Custom home developer Dalamar Homes' business practices have resulted in a lawsuit that has temporarily cost them the right to sell a disputed home originally valued just under $1 million.
At 2037 Orange Leaf Circle, the new build in Franklin’s October Park community is now valued at well over $900,000. Dalamar Homes LLC. was acting on an alleged threat to sell it to someone other than the original buyers, Michael Caro and his wife Brandi, for at least $1.1 million when Judge James G. Martin III — a 21st Circuit Bredesen appointee — ruled in favor of a temporary restraining order against Dalamar and its representatives, restricting the builder from selling the home.
The Williamson County Chancery Court decision comes after a lien lis pendens, which gives official notice that the property is currently disputed in a pending lawsuit and sustains the court’s jurisdiction over the property while the case is litigated. The Caros’ complaint aims to not only restrict Dalamar from selling the property to anyone else but also demand the builder make them whole for financial damages incurred in the failed sale of the property, which include expenditures for constant trips to and from Tennessee to inspect the property and the sale of their California home.
The Caros are among a wave of Californians to sell their home and move to Tennessee. They sold it trusting the purchase agreement signed with Dalamar. Dalamar co-owner Matthew Martin, a Nolensville resident, allegedly threatened more than once to rescind the contract, finish the home and sell to someone else for up to $200,000 more — an intimidation tactic according to other Dalamar homebuyers in the same and other communities. The Caros differ from most others primarily in that they refused to sign a mandatory addendum to the purchase agreement that inserted a non-disclosure clause.
That addendum and the original purchase agreement have both been admitted into evidence. Also admitted was the proposed Deposit Money Reimbursement and Mutual Release of Contract document whereby Dalamar invited the Caros to sign the cancellation of their own home only two months before the tentative closing date that had already been changed from January 2021 to July.
Cancellation was suggested on the grounds of “irreconcilable differences between Seller and Buyer. Seller cannot deliver home in original timeframe and does not feel Seller will satisfy Buyer’s expectations.”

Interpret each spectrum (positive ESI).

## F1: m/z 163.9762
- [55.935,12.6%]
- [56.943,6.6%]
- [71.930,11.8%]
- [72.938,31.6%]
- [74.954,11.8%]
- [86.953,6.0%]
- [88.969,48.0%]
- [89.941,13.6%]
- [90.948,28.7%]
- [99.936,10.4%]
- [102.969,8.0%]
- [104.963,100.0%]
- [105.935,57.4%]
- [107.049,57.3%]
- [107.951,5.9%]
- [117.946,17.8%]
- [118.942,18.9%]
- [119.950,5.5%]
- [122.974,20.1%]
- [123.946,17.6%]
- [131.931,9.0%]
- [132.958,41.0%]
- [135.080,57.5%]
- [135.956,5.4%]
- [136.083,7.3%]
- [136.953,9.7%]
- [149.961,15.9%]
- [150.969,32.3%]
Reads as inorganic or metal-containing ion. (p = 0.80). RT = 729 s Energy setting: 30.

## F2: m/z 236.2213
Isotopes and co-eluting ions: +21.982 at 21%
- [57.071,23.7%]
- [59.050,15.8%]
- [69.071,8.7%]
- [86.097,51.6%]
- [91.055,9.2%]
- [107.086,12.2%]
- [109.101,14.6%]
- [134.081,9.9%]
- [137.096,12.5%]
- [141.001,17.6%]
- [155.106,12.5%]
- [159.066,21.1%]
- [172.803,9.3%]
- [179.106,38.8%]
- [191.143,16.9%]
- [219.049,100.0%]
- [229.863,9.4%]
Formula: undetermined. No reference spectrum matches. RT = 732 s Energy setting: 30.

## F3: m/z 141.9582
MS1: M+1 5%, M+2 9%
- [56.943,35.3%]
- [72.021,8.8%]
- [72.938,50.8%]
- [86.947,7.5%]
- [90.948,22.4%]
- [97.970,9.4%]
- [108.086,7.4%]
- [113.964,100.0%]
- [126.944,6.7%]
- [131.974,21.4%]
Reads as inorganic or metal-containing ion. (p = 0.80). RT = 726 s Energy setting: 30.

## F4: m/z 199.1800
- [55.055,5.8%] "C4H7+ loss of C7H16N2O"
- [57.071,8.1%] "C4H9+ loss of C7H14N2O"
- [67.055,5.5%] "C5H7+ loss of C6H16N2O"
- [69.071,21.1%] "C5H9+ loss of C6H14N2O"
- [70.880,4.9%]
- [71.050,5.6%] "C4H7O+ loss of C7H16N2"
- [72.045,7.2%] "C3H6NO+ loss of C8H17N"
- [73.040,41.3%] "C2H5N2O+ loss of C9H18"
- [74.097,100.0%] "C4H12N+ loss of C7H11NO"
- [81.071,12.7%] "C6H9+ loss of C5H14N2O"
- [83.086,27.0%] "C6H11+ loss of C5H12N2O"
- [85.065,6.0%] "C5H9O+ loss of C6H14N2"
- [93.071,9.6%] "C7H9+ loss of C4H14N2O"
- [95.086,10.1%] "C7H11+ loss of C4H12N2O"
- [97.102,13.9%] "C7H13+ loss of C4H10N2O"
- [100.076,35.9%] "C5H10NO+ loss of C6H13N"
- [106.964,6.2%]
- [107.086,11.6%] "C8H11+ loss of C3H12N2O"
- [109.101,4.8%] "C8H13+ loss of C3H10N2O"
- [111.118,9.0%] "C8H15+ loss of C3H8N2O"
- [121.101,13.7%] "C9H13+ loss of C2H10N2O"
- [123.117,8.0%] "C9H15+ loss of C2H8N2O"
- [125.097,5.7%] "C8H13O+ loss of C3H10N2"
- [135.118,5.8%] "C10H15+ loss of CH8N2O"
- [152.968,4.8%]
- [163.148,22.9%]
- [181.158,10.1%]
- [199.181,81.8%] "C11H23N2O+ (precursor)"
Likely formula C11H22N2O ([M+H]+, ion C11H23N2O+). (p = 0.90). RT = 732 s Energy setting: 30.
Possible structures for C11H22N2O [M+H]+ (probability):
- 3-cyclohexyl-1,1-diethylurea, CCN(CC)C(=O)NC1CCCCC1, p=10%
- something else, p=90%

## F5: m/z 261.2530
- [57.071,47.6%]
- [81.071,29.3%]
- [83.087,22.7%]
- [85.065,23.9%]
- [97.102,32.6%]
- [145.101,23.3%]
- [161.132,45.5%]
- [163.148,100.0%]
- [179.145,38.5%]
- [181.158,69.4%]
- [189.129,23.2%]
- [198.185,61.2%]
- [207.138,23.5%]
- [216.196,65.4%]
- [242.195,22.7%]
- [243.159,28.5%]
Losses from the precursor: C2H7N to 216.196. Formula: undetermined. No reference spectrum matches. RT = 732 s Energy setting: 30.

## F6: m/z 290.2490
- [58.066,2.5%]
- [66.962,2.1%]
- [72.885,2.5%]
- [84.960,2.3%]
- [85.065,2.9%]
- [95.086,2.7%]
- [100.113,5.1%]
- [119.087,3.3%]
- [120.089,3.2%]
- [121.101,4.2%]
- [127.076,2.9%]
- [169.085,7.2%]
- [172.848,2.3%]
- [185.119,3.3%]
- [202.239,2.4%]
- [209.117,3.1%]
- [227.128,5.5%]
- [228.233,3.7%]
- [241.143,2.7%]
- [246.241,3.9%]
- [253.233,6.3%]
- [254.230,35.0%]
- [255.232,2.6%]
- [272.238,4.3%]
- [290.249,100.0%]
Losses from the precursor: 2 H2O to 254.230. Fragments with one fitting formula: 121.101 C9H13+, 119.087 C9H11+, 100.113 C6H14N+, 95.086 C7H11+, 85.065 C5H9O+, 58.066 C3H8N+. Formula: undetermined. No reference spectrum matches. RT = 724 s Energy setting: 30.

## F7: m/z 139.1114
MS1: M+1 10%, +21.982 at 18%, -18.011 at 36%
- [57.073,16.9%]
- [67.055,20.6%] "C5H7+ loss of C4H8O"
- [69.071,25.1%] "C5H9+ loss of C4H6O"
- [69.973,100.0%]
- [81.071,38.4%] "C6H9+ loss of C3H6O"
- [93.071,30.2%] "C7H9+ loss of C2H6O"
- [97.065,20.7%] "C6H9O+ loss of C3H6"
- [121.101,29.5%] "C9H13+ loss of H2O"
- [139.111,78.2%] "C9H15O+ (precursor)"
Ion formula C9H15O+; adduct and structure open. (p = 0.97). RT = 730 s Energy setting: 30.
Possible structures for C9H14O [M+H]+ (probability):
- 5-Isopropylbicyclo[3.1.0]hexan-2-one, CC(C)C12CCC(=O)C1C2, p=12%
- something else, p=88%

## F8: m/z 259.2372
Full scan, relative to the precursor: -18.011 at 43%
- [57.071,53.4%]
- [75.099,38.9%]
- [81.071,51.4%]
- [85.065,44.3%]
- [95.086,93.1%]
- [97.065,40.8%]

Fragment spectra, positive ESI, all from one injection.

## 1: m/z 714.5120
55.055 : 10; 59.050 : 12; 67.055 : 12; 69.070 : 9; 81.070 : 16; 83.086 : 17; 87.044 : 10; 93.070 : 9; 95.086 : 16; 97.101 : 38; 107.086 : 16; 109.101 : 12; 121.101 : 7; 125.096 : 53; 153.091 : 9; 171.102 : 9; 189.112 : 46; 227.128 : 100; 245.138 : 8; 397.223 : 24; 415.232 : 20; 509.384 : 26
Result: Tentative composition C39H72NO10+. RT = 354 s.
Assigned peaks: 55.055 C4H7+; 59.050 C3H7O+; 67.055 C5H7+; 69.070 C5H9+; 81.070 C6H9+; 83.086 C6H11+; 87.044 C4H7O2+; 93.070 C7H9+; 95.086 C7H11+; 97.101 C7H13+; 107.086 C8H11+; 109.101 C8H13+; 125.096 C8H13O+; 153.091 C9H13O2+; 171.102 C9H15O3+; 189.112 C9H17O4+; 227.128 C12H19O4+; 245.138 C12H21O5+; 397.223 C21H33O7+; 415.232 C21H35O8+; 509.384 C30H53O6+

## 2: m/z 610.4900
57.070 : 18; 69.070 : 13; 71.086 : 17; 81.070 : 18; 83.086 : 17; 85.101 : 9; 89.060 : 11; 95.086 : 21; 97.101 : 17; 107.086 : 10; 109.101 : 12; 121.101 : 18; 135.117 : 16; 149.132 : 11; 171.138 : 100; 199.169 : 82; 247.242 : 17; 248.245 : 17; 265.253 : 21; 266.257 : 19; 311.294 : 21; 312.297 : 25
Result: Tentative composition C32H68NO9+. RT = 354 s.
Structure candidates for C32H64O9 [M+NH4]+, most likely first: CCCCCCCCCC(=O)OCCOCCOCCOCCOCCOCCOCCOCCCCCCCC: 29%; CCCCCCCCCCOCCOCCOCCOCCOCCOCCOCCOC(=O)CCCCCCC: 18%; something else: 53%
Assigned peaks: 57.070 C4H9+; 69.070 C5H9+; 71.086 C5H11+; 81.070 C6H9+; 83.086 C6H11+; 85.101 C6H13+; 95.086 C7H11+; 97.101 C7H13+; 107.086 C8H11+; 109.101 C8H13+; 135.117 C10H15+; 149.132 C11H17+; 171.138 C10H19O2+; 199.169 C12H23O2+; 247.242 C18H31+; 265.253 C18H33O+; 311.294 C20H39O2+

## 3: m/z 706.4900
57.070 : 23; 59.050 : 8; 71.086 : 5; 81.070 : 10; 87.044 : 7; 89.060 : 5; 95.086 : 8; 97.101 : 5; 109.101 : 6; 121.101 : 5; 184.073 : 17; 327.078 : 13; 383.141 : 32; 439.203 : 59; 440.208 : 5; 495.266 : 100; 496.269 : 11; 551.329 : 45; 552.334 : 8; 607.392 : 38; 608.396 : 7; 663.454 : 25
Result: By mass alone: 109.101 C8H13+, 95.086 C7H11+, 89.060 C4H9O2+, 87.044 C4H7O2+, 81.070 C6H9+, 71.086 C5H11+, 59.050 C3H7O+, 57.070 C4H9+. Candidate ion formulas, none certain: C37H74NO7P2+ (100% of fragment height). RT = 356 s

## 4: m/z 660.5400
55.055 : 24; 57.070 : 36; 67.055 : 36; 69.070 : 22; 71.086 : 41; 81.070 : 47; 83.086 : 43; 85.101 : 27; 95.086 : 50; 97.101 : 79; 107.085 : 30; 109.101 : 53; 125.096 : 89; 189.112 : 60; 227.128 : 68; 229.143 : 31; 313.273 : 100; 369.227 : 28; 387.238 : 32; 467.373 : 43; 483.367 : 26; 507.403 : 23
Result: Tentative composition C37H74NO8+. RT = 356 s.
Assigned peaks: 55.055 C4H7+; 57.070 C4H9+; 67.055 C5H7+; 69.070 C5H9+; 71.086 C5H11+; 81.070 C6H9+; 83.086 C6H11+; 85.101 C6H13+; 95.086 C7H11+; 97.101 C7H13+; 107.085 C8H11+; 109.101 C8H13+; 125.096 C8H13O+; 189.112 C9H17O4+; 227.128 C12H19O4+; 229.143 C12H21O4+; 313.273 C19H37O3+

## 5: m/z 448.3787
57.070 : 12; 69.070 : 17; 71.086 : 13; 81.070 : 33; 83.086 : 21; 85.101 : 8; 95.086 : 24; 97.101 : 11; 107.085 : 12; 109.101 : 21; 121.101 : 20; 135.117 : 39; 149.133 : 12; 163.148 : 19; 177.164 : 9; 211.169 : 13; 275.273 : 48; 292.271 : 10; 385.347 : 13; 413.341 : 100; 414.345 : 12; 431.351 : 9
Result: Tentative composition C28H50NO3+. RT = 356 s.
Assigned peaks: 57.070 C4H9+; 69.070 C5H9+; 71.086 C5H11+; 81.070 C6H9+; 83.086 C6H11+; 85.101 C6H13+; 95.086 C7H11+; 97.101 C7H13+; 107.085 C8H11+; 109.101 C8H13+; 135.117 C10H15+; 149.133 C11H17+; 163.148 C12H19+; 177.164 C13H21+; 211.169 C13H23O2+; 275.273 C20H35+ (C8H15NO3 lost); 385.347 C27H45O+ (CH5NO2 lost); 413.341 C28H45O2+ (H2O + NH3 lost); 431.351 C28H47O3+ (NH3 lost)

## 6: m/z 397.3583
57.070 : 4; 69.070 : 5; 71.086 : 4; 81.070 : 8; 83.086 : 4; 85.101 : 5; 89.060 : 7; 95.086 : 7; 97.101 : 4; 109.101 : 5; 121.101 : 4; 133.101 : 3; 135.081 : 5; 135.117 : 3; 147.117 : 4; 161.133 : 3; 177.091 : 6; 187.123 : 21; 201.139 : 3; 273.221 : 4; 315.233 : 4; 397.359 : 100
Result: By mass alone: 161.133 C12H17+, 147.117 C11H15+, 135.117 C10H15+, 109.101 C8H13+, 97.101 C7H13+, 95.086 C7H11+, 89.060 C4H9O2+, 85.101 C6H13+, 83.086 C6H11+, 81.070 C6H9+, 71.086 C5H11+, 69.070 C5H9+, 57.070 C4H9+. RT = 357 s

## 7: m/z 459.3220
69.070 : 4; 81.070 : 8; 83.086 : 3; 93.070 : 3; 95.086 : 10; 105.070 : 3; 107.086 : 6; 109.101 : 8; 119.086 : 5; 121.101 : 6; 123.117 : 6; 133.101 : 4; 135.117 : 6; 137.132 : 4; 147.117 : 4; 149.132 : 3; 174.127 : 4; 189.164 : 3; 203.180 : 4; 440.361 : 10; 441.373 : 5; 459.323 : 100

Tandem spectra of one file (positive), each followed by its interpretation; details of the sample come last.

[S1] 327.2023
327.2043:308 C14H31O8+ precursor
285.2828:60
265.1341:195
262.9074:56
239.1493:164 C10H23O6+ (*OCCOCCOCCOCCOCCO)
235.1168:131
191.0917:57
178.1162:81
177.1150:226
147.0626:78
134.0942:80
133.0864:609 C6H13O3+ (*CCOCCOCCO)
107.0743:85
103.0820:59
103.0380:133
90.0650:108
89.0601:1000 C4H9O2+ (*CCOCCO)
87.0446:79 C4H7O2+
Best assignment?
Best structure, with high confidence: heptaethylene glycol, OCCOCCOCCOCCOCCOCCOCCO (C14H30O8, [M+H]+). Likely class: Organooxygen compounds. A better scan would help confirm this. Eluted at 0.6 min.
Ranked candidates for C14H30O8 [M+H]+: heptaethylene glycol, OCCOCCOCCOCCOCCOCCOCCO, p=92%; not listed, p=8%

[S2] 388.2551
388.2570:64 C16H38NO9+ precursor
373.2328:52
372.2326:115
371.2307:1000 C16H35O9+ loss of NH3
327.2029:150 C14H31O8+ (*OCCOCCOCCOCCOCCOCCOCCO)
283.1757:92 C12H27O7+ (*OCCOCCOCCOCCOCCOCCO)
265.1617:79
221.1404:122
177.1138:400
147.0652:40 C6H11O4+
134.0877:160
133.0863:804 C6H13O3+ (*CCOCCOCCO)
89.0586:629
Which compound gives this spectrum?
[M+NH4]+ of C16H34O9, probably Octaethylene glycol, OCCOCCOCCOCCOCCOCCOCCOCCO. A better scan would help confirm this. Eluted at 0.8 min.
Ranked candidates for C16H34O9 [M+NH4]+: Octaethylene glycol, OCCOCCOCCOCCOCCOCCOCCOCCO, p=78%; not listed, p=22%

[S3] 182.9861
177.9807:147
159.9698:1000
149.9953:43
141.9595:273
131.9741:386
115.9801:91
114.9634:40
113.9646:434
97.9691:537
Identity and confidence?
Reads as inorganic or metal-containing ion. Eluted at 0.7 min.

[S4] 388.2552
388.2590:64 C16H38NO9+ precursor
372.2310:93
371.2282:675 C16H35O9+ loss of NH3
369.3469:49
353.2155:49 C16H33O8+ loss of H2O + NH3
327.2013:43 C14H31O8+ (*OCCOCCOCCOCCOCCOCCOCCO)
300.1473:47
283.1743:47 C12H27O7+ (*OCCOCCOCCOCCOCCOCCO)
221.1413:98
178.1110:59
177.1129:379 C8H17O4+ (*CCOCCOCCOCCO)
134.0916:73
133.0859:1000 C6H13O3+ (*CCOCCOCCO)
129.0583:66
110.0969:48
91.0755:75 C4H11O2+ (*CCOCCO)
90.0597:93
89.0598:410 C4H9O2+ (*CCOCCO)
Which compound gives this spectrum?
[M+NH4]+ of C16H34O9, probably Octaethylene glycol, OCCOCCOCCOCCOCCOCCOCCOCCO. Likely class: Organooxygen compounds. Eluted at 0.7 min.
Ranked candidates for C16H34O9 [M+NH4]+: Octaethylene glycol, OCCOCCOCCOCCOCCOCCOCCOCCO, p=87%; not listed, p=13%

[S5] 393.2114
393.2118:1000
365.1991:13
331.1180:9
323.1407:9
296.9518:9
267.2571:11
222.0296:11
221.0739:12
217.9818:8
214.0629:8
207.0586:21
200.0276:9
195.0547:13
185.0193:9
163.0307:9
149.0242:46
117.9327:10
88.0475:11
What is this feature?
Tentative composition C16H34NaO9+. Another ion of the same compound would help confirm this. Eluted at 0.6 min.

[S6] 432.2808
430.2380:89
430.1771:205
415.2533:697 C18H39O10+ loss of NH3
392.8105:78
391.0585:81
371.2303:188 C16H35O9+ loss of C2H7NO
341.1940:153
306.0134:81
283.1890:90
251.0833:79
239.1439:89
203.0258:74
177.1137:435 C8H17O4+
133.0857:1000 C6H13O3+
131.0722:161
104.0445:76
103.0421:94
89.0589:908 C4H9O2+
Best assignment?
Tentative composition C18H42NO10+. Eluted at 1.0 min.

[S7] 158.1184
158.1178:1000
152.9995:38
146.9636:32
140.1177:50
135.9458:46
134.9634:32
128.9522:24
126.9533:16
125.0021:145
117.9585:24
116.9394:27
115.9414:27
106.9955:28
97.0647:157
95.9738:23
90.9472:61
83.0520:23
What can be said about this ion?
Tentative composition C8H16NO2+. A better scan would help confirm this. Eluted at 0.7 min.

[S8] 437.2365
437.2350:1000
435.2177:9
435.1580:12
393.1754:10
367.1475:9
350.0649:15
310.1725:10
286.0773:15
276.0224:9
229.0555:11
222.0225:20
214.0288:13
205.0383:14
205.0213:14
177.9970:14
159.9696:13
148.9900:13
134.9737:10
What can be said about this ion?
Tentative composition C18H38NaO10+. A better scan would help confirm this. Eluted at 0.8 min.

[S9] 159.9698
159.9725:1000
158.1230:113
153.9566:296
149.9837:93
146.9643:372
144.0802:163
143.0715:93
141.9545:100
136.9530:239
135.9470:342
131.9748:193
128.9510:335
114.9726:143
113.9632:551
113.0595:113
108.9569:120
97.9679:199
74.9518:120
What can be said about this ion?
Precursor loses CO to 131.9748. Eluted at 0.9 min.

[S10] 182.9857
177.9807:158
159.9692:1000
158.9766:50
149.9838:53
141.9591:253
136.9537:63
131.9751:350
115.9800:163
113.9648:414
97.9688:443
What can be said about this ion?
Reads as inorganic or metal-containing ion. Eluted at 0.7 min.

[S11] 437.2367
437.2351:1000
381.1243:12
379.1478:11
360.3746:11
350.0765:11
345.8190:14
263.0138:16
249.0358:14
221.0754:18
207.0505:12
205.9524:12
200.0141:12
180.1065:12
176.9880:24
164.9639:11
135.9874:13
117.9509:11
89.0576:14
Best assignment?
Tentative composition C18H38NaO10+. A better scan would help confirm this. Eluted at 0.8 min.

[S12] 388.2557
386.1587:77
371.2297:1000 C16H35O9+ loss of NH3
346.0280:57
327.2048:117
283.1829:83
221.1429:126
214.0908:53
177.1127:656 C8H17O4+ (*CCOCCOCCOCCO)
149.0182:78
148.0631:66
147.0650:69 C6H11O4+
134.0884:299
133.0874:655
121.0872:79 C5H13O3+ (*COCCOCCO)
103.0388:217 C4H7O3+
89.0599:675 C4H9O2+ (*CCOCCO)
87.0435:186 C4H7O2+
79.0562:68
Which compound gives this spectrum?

J. Ross Hutchison, partner at Nashville law firm Smith, Cashion & Orr and a known expert in real estate law, represents the Caros in filing the suit against Dalamar Homes, LLC., squaring off against Brittany M. Bartkowiak of the Franklin-based Robertson Law Group.
Listed defendants include Dalamar Homes LLC., its parent Kinsman Company LLC., Matthew Martin, his father and co-owner of Kinsman Company Kevin Martin and Dalamar sales manager Darryl Carey who operates and negotiates property sales without a real estate license.
“Darryl Carey, by representing himself to have the authority to bind Dalamar, caused confusion or misunderstanding with respect to his authority of a salesperson, representative or agent to negotiate, modify and/or terminate the terms of the Purchase and Sale Agreement,” the suit says.
Text messages, viewable in the gallery above, between Carey and Michael Caro are included in the complaint to confirm Dalamar’s previously reported unwillingness to lend any assurances that signing the addendum would guarantee the Caros a home.
“I’m with Brandi and she is hysterical,” Caro texts Carey. “Am I going to get any assurance that my house won’t be taken if we sign?”
Carey’s entire response: “Nope.”
In person at the builder’s annual Hope House groundbreaking event and separately in a letter sent from Dalamar to Williamson Homepage and signed by all listed defendants to dispute facts reported about the Caros’ dealings with them, Matthew Martin insisted the Caros’ new construction was never designed or intended to be compliant with the American with Disabilities Act to accommodate Michael Caro’s 80-year-old mother.
The filed complaint maintains that ADA-compliance was a planned feature for the bedroom, bathroom, closet, shower and den; the complaint has been amended since its original filing in response to Dalamar’s enumeration of everything wrong with the original, a list that did not dispute the ADA compliance statement.
Relatedly, the finished home currently has none of the ADA-compliant features that the Caros claim Dalamar planned with the exception of zero-threshold grading to ensure there were no steps from the garage to the primary living space. Early disputes about those features while the Caros were still in contract with Dalamar stemmed from there being no evidence that ADA plans were being implemented.
In the aforementioned letter, Martin told Homepage that there was never a July closing date as previously reported. In truth, Dalamar set an initial range of closing dates between January and February 2021 and then changed that date range to one spanning July and August, which is confirmed in the filed complaint.